But to me, it is the movie’s strong underlying theme that jumps out: one of the relationship of the creatures to the Creation, of the inhabitants to Nature.
The movie begins with humans who come from the earth to take over Pandora. Their armed forces attack this planet, showering bombs and opening fire on the land that you just fell in love with. To the natives, the ‘Navi’ people, everything on their planet is ” inter-connected”, like a complex circuit, and there is an energy flow in all things present. Nature is their Divine Mother and they actively communicate with Her. This is a great feat of the film where Nature is personified as a Matriarch, as against unthinking, unintelligent and non-interactive matter existing by chance! The Navi’s have a ancient colossal tree which is their home, and is sacred to them. It is so beautiful and enormous that it is awe-inspiring. This lush green tree is bombed and brought down in flames! That moment becomes a tipping point of sorts for the audience. Seeing its destruction, and annihilation of this haven makes your heart bleed! How short-sighted, how foolish and dim-witted these attackers are, you are compelled to think!
This is also the point where it crosses the line of an unreal story to blatant reality. The reality that you can identify with: the reality of us and our planet. And then it flashes – what the army is doing to Pandora is exactly what we, as a race, are doing to our Mother, our home – the ever giving Earth! She is mute, maimed and mutilated, and we can’t even see Her tears! What mindless destruction? Wars born out of self-centered objectives, and worse justifying it all! Taking for granted all we were conferred with! It is as if a veil is lifted, and one clearly realizes the chaos, the confusion and the pandemonium all around us caused by our actions, and we just wouldn’t stop!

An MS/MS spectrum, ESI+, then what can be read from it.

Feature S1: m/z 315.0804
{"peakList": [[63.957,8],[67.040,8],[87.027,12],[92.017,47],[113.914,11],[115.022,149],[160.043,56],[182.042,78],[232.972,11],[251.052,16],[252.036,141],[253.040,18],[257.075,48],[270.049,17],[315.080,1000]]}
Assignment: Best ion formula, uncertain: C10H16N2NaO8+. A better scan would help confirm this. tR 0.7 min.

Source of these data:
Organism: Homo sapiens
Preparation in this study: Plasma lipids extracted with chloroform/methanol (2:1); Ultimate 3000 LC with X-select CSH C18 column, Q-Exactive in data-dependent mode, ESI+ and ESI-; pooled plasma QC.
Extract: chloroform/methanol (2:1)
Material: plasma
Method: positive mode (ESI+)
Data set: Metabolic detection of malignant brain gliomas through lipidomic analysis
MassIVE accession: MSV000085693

From a general, I scale back to a micro level and see myself in a different light: me – as an individual-with Nature. I feel humbled. I feel gratified. Questions like “what can I do”, “what/how can I stop” stir me up. “Climate crisis“, “Global warming“, “greenhouse effect“, “carbon footprint” – mere popular terms until sometime back- actually start making sense like never before! I now have a strong conviction and a new-found sense of belonging towards the environment. I make a solemn resolve to myself, to choose to do what is right. Ever since, I see the sentiment guiding my actions and approach.
To me, Avatar has a strong message to convey. And what a spectacular way of delivering it!
I watched the movie Mona Lisa Smile sometime back. I am sure Wikipedia will do a good job describing about the general theme of the movie, so I will not. But as the movie got over, it had mildly stirred me. The underlying theme of the movie, seemingly, is feminism. But to me, it makes an attempt to awaken that human spirit dwelling in one and all; and that has nothing to do with gender really. For the seeker, the movie inspires and challenges her to reach where her heart points to. It is about fierce honesty to oneself and the great original work that is born of it.
The protagonist, an Art teacher, makes a reference to Van Gogh‘s Sunflowers and The Starry Night, the contemporary masterpieces. These, as all his other paintings, were painted by the artiste of what he felt and not what he saw. He refused to conform to popular taste and went where his feelings and spirit led him. His paintings appeared crude and child like to the world initially. It took years for them to understand his technique, and to see “the way his brushstrokes seemed to make the night sky move”…
(Reproduced below is The Starry Night, courtesy Wikipedia)
And Van Gogh never sold a painting in his lifetime. What honesty! What courage! What art… for the sake of art!